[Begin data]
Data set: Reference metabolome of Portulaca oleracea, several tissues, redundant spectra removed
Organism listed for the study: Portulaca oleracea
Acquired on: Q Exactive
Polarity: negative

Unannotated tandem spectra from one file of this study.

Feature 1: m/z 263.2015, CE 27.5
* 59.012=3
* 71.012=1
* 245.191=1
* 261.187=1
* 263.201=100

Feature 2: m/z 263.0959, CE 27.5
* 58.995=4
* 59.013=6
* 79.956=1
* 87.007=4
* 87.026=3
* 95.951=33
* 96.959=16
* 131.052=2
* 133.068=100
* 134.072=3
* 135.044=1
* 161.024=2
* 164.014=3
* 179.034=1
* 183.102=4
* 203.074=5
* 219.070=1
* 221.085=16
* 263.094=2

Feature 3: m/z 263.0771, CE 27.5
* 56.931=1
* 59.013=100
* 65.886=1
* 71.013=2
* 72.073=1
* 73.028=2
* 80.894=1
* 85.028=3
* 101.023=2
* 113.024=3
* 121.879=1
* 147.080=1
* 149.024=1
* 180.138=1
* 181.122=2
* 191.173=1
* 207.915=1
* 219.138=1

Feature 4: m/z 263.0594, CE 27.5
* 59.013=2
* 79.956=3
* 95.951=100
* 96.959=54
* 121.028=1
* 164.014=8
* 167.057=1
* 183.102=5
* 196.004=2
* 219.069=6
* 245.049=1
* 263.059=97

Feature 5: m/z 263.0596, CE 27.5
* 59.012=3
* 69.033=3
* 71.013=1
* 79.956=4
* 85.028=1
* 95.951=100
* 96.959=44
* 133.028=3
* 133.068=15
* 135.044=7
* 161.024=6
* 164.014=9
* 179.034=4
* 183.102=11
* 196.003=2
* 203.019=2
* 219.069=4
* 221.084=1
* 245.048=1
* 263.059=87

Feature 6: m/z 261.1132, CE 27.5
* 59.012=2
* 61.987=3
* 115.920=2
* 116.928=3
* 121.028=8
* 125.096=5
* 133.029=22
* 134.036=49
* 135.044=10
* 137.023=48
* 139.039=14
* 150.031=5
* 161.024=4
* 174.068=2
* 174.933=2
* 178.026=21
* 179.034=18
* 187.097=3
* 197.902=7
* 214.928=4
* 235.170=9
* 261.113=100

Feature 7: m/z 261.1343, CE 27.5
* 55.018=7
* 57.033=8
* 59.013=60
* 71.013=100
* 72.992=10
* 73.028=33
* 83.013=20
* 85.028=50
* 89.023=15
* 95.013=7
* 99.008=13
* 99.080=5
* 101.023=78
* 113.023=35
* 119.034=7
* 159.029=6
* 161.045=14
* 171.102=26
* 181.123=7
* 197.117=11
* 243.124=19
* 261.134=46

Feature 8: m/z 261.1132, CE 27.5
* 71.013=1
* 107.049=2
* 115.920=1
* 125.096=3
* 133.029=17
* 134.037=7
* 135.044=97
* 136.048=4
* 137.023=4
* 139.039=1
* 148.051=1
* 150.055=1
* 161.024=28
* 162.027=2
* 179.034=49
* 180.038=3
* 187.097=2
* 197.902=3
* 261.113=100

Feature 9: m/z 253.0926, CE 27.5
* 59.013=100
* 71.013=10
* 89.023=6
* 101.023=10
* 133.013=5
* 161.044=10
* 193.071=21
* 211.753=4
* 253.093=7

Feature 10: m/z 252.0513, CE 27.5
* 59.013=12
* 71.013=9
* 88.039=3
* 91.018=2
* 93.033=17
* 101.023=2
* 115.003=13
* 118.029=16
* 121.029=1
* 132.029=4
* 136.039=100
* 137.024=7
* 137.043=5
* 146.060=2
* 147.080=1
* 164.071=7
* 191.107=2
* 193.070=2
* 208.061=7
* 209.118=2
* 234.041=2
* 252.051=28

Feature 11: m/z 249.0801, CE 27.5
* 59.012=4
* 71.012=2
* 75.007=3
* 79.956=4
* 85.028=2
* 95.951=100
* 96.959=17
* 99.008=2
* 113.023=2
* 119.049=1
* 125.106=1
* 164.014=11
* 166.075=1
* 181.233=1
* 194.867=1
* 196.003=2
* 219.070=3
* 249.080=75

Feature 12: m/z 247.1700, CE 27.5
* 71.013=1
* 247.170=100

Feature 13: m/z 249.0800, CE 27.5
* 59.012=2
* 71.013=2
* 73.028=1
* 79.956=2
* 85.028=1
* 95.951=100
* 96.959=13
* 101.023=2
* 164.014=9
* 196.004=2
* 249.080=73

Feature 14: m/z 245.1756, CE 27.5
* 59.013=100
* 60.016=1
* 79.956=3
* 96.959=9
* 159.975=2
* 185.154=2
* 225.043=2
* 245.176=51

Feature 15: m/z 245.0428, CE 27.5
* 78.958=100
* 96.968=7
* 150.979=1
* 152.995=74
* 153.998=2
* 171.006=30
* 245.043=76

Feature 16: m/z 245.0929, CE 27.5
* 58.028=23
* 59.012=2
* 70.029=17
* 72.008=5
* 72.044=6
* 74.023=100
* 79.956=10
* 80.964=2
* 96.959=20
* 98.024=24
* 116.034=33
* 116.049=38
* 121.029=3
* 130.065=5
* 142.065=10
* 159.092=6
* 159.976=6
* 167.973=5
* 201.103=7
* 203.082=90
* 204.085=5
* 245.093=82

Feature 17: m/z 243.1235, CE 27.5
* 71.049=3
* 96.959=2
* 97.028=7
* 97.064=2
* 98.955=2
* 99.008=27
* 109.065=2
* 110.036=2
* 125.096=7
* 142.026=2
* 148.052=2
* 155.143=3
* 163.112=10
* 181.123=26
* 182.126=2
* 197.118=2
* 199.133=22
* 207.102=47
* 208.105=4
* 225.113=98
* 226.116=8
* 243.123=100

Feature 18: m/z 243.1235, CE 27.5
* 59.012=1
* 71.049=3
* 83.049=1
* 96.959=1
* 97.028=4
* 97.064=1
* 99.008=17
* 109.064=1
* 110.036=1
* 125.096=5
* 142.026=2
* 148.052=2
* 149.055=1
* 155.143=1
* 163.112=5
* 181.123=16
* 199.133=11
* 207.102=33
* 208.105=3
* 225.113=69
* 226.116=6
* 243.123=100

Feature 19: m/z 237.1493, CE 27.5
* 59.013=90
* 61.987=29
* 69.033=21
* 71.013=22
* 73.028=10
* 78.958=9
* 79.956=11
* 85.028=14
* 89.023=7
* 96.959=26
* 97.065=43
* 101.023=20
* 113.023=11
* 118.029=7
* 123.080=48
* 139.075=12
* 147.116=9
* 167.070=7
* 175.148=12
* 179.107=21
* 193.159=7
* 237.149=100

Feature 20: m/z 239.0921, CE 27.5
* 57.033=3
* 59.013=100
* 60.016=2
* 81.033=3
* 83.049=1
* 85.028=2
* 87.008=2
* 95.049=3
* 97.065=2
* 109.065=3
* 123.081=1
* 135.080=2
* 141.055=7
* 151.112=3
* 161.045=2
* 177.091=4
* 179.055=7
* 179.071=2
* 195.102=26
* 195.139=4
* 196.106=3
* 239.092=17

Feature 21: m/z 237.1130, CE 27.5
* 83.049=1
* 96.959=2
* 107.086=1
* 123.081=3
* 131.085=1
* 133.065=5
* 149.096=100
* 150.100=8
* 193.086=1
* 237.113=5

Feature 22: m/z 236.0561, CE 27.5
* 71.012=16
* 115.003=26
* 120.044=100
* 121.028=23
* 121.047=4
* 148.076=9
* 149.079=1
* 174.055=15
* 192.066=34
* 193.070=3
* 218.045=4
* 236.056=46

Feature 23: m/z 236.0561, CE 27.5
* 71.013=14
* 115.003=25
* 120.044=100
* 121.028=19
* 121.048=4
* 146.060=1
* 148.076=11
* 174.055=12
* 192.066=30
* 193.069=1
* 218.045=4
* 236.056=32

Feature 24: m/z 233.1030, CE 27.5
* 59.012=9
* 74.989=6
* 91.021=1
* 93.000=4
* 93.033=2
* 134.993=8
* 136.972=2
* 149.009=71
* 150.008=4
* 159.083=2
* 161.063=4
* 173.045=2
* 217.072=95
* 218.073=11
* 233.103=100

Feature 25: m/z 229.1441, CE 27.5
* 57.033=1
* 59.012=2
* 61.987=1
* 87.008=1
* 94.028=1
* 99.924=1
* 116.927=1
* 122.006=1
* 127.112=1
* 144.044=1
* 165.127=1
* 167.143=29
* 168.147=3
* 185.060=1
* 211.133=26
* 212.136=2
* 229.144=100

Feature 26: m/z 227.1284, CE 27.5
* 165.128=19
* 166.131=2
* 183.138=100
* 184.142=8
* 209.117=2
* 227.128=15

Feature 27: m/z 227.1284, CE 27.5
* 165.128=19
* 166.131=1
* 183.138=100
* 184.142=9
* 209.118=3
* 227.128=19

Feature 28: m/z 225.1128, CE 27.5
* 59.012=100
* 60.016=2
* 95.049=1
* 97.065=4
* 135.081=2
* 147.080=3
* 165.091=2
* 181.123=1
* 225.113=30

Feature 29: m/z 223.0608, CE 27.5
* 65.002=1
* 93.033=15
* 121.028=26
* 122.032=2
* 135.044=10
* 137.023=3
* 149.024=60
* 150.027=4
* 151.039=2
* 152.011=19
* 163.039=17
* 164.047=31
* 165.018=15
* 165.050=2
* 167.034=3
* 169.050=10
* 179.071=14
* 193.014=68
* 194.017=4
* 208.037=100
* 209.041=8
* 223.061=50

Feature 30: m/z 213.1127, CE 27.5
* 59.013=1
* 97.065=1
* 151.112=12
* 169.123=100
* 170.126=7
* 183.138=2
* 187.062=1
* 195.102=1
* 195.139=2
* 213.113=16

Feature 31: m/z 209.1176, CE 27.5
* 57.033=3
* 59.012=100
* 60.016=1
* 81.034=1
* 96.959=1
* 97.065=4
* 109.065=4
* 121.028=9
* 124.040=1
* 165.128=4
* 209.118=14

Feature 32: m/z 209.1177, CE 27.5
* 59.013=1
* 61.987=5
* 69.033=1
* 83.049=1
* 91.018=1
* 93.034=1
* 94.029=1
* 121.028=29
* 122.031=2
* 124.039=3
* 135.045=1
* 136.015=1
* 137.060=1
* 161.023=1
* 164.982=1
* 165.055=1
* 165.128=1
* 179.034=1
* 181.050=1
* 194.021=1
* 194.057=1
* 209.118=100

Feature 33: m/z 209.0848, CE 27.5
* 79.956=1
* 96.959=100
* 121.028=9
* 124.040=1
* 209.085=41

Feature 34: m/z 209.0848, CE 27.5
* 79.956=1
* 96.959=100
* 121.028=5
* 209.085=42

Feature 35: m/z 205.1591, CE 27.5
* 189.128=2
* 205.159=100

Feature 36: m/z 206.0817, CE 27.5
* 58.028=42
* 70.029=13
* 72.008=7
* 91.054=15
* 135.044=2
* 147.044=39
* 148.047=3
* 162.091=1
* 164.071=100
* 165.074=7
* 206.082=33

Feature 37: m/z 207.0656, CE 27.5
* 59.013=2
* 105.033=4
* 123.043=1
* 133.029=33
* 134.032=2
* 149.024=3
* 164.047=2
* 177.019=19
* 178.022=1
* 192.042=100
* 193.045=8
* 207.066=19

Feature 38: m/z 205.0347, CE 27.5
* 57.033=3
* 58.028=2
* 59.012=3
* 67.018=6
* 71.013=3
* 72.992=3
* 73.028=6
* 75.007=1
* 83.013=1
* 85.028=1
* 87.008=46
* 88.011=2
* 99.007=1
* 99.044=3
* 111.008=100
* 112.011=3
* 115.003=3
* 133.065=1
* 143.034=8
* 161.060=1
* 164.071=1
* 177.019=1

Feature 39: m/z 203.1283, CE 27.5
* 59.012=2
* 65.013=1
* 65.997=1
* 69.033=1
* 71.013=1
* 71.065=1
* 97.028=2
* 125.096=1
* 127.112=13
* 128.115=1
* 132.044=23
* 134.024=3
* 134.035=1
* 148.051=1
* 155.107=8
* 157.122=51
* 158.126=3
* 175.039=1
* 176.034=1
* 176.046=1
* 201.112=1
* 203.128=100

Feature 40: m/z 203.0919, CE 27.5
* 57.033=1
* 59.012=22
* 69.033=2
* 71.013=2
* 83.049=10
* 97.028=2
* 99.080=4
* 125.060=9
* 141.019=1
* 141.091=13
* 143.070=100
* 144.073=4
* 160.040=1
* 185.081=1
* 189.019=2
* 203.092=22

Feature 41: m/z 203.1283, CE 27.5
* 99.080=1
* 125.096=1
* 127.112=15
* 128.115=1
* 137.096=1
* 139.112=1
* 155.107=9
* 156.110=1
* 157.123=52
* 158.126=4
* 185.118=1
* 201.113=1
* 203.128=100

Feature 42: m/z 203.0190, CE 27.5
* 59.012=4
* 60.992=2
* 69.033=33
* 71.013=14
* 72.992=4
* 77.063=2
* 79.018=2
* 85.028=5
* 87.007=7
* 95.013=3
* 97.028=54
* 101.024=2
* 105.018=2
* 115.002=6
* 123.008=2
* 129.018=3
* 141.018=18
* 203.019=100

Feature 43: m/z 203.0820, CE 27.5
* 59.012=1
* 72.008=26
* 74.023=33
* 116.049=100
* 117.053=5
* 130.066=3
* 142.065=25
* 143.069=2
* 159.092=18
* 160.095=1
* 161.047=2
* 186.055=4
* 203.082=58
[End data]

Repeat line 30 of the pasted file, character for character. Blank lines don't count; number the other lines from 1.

* 221.085=16